Staff are desperately bailing out water from Portugal's Faro Airport after a huge downpour caused the terminal to flood.

The Algarve travel hub became swamped amid the deluge this morning, overwhelming the drainage system and leading a huge amount of water to burst through the ceiling. Dismayed holidaymakers ducked for cover where they could watched on as airport workers attempted to clear away the rising water.

Departure and arrivals boards suggest that services going into and out of Faro Airport have not been delayed or cancelled so far. The flood comes the day after Portugal's National Emergency and Civil Protection Authority issued a weather warning about the incoming rain, suggesting urban floods and landslides were possible.

The organisation called on the population to unblocked drains, fix loose structures, take extra care when drive on the roads, avoid motoring close to rivers or the coastline, and to stay out of the sea. Fourteen of the 18 districts of mainland Portugal were put under yellow warning from midnight due to forecasts of rain and wind. Eight of those were increased to orange warnings as the intensity of the rains increased.

“Potentially and locally there is this risk of intense precipitation, with rapid flooding in urban areas and also some flows from small water courses," climatologist Mário Marques told Sic Noticias. The forecaster went on to warn of particularly large and powerful waves in the Atlantic.

"The Babet depression will produce intense precipitation, strong swells on the western coast, up to 5/6 meters, and there is also some associated wind, especially in Minho, coastal Douro, Aveiro, and also in the highlands, it could reach 80 km/hour This situation will worsen from tonight and tomorrow will be a transition day, the 18th, with some showers too," he said.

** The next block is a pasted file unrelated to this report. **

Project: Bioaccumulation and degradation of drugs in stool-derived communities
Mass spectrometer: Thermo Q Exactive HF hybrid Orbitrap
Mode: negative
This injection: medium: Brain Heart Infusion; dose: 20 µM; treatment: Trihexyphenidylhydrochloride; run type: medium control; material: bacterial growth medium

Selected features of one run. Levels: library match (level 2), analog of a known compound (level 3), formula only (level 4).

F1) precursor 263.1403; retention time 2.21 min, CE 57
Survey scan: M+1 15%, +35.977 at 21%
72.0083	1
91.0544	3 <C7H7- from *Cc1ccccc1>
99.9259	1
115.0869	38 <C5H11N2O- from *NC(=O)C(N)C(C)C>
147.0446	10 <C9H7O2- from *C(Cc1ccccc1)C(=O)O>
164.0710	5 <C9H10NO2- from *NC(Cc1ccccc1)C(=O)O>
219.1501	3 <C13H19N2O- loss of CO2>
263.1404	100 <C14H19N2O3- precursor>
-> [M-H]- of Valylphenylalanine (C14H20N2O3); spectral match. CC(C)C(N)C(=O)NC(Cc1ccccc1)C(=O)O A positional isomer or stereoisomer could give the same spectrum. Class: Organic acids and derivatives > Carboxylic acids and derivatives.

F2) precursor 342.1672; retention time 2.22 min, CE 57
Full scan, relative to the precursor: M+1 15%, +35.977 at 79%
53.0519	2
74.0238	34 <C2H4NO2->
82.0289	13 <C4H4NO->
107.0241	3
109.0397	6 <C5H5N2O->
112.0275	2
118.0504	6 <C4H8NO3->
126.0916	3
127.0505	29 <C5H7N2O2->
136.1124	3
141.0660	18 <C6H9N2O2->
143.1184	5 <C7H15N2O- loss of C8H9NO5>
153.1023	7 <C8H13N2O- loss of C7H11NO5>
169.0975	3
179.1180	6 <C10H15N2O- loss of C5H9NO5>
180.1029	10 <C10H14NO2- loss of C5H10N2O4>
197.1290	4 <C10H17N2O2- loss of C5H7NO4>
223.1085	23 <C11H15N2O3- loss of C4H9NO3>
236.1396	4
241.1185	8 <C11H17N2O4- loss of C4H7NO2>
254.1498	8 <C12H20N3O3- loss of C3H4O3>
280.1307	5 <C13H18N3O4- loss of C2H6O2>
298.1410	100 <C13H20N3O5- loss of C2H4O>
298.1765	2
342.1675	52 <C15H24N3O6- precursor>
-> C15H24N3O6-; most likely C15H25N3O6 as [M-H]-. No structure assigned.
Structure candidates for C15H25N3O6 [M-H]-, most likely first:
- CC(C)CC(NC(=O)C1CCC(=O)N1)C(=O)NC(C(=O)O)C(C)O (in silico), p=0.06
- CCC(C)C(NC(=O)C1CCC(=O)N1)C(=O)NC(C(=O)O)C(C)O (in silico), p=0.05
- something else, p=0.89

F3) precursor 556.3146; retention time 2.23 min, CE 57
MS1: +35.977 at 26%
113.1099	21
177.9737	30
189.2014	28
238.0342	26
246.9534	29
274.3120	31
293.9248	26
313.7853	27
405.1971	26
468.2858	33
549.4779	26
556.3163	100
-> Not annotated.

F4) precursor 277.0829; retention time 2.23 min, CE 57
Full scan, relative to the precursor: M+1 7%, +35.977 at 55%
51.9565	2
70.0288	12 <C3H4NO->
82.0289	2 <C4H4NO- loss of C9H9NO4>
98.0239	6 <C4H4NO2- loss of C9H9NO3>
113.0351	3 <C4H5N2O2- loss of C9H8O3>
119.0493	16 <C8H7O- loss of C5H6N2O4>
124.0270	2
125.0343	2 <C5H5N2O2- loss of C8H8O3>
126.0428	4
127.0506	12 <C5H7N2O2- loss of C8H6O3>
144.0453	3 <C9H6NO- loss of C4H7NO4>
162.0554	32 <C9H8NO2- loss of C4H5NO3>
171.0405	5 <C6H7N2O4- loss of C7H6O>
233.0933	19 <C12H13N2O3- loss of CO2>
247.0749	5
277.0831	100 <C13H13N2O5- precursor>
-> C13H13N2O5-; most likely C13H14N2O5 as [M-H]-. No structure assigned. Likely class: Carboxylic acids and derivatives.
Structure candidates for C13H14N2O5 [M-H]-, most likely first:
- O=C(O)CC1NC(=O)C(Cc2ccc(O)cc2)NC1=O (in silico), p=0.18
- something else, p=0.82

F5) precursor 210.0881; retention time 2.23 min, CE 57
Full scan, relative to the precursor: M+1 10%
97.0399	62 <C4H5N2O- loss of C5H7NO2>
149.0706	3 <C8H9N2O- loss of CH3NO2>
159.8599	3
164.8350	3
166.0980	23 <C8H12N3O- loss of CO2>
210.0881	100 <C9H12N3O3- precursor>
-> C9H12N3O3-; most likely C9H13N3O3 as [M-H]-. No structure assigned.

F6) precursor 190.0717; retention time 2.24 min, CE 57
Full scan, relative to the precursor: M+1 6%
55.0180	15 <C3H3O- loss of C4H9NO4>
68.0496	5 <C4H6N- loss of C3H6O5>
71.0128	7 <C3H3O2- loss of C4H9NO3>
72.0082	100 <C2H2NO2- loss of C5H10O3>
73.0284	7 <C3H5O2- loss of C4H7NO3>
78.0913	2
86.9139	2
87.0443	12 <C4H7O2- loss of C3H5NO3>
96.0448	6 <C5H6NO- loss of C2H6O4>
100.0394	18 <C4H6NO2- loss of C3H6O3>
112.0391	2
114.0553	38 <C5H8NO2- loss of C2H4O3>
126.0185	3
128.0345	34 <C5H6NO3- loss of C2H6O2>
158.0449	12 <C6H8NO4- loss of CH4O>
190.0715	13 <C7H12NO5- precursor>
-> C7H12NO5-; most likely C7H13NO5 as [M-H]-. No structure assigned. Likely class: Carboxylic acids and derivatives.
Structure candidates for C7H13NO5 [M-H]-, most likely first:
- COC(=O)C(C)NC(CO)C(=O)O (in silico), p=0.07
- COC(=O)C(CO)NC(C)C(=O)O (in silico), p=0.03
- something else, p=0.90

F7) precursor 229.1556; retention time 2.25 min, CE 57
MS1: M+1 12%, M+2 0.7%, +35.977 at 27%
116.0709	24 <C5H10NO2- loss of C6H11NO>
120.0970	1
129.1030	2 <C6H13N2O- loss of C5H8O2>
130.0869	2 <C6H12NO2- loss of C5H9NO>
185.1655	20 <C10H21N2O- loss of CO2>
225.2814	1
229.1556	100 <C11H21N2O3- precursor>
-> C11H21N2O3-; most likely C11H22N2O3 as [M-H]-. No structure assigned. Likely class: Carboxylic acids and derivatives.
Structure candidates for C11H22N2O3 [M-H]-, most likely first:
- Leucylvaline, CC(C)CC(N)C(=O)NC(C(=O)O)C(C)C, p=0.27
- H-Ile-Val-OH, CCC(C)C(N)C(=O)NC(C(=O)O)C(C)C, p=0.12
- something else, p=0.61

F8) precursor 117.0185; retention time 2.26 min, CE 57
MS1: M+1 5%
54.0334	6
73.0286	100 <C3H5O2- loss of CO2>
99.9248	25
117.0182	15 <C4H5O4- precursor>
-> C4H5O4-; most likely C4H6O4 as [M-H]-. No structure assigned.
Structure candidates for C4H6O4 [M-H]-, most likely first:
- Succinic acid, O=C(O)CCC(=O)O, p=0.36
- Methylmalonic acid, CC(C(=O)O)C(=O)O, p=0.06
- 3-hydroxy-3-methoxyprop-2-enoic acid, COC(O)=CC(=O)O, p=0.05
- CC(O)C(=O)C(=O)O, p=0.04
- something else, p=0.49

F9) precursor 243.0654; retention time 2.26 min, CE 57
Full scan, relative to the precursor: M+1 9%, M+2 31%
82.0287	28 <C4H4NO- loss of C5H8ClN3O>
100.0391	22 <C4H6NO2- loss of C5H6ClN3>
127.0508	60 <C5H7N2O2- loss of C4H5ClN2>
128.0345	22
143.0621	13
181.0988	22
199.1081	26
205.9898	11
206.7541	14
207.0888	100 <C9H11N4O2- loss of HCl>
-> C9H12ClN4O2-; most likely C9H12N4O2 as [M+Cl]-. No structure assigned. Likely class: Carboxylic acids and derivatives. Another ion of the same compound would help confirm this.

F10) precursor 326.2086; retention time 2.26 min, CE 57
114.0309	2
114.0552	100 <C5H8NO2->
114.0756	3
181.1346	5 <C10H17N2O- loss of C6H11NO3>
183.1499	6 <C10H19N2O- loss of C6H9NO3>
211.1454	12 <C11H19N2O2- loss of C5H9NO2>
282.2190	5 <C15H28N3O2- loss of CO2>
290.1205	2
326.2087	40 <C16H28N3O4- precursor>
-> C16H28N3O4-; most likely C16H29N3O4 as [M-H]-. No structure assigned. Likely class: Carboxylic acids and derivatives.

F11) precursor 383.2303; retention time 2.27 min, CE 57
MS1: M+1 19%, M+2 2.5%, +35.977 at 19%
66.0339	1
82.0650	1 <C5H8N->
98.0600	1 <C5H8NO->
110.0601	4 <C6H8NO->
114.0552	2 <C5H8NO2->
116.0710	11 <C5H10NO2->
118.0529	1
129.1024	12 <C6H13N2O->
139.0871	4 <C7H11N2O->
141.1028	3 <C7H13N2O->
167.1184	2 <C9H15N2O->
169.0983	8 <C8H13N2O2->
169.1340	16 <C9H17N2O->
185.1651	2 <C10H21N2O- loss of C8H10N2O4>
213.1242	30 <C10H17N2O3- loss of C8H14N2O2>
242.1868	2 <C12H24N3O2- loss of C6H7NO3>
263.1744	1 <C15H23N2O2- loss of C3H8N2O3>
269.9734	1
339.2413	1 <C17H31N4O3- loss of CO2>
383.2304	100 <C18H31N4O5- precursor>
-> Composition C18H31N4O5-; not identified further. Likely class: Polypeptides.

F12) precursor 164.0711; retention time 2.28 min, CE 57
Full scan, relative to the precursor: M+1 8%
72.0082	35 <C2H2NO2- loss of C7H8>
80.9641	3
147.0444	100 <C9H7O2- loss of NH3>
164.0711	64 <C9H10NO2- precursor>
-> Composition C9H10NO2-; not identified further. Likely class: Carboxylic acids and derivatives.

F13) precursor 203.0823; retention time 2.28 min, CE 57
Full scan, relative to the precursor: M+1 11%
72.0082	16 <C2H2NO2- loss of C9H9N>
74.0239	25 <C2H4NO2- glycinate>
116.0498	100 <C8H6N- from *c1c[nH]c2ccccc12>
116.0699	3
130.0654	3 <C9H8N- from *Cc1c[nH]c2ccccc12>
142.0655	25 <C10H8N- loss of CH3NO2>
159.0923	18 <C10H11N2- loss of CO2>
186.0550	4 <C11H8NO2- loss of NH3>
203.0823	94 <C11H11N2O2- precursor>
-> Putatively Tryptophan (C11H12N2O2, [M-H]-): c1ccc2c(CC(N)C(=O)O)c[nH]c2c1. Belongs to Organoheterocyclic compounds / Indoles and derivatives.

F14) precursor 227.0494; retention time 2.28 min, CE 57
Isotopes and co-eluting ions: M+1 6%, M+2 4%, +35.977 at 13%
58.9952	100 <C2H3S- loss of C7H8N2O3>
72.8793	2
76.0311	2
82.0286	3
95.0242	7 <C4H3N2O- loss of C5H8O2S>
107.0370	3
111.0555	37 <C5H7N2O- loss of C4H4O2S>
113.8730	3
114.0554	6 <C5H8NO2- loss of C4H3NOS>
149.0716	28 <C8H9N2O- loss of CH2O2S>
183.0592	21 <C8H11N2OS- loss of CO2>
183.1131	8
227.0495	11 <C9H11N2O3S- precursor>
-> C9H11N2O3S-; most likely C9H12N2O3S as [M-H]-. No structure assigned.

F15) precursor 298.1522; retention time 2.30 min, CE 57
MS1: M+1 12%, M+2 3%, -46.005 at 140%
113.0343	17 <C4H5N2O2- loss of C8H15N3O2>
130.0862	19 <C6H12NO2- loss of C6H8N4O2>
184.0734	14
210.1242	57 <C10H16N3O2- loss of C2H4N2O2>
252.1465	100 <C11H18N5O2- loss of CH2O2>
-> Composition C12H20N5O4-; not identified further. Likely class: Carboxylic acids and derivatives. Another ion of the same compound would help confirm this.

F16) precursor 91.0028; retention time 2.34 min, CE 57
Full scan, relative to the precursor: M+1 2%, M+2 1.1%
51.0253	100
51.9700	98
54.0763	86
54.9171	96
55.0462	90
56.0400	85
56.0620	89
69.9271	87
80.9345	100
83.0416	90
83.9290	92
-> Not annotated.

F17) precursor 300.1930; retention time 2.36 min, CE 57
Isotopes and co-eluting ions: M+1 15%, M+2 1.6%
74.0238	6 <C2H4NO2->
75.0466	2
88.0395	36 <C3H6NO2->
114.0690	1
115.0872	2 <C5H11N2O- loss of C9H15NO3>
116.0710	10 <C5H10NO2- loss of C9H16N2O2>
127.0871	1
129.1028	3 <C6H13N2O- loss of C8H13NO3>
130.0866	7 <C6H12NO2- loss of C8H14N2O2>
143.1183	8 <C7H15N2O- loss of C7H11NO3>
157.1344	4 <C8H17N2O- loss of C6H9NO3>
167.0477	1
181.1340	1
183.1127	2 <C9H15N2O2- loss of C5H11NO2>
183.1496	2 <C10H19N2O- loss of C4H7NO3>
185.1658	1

A woman walks in the heavy rain at Faro airport in Portugal
The Algarve in southern Portugal has been hit by heavy rains 

The districts of Leiria, Lisbon and Coimbra are under yellow warning due to the forecast of strong winds. Porto, Braga, Viana do Castelo and Aveiro have been issued with orange warnings due to wind and heavy rain. The entire Portuguese coast is also under an orange warning today because of the ferocity of the seas.

The bad weather is expected to continue for much of this week and possible worsen up until Thursday. After months of sunshine and scorching hot temperatures, the change in forecast in the western European country is unlikely to be welcomed by those heading on an autumn break to Portugal.

Staff sweep away water from inside Faro airport
Flights in and out of the airport have not been impacted 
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Generally the country is pretty mild at this time of year, with the average daily maximum around 24C and the average daily minimum 18C. When planning a trip to Portugal in October TUI recommends bringing a light jacket to keep warm in the evenings. Heavy galoshes and wellington boots are rarely on the packing list of those heading out to the Algarve or Lisbon over this period.

Earlier this year Lisbon was judged Europe's best destination if you want to have an amazing weekend away in a city without breaking the bank. The holiday hotspot has topped a list of Europe's cheapest city breaks, in a boost for Brits who already flock to Lisbon for its world-famous nightlife, amazing beaches, gorgeous views and delicious food.

From a tourist's perspective prices in the Portuguese capital are largely unaffected by inflation and the cost of living crunch, rising just 2% from last summer, with a weekend minibreak costing around £225. Rankings from the Post Office looked at costs such as accommodation, a meal for two, range of drinks, sightseeing and transport, and Lisbon impressed.

Two nights in a three-star hotel averaged £121, only 5.2% up on 2022, compared with rises of over 30% in every other city surveyed. In fact, prices in Lisbon were less than a third of those in Europe’s most expensive cities such as Venice and Amsterdam.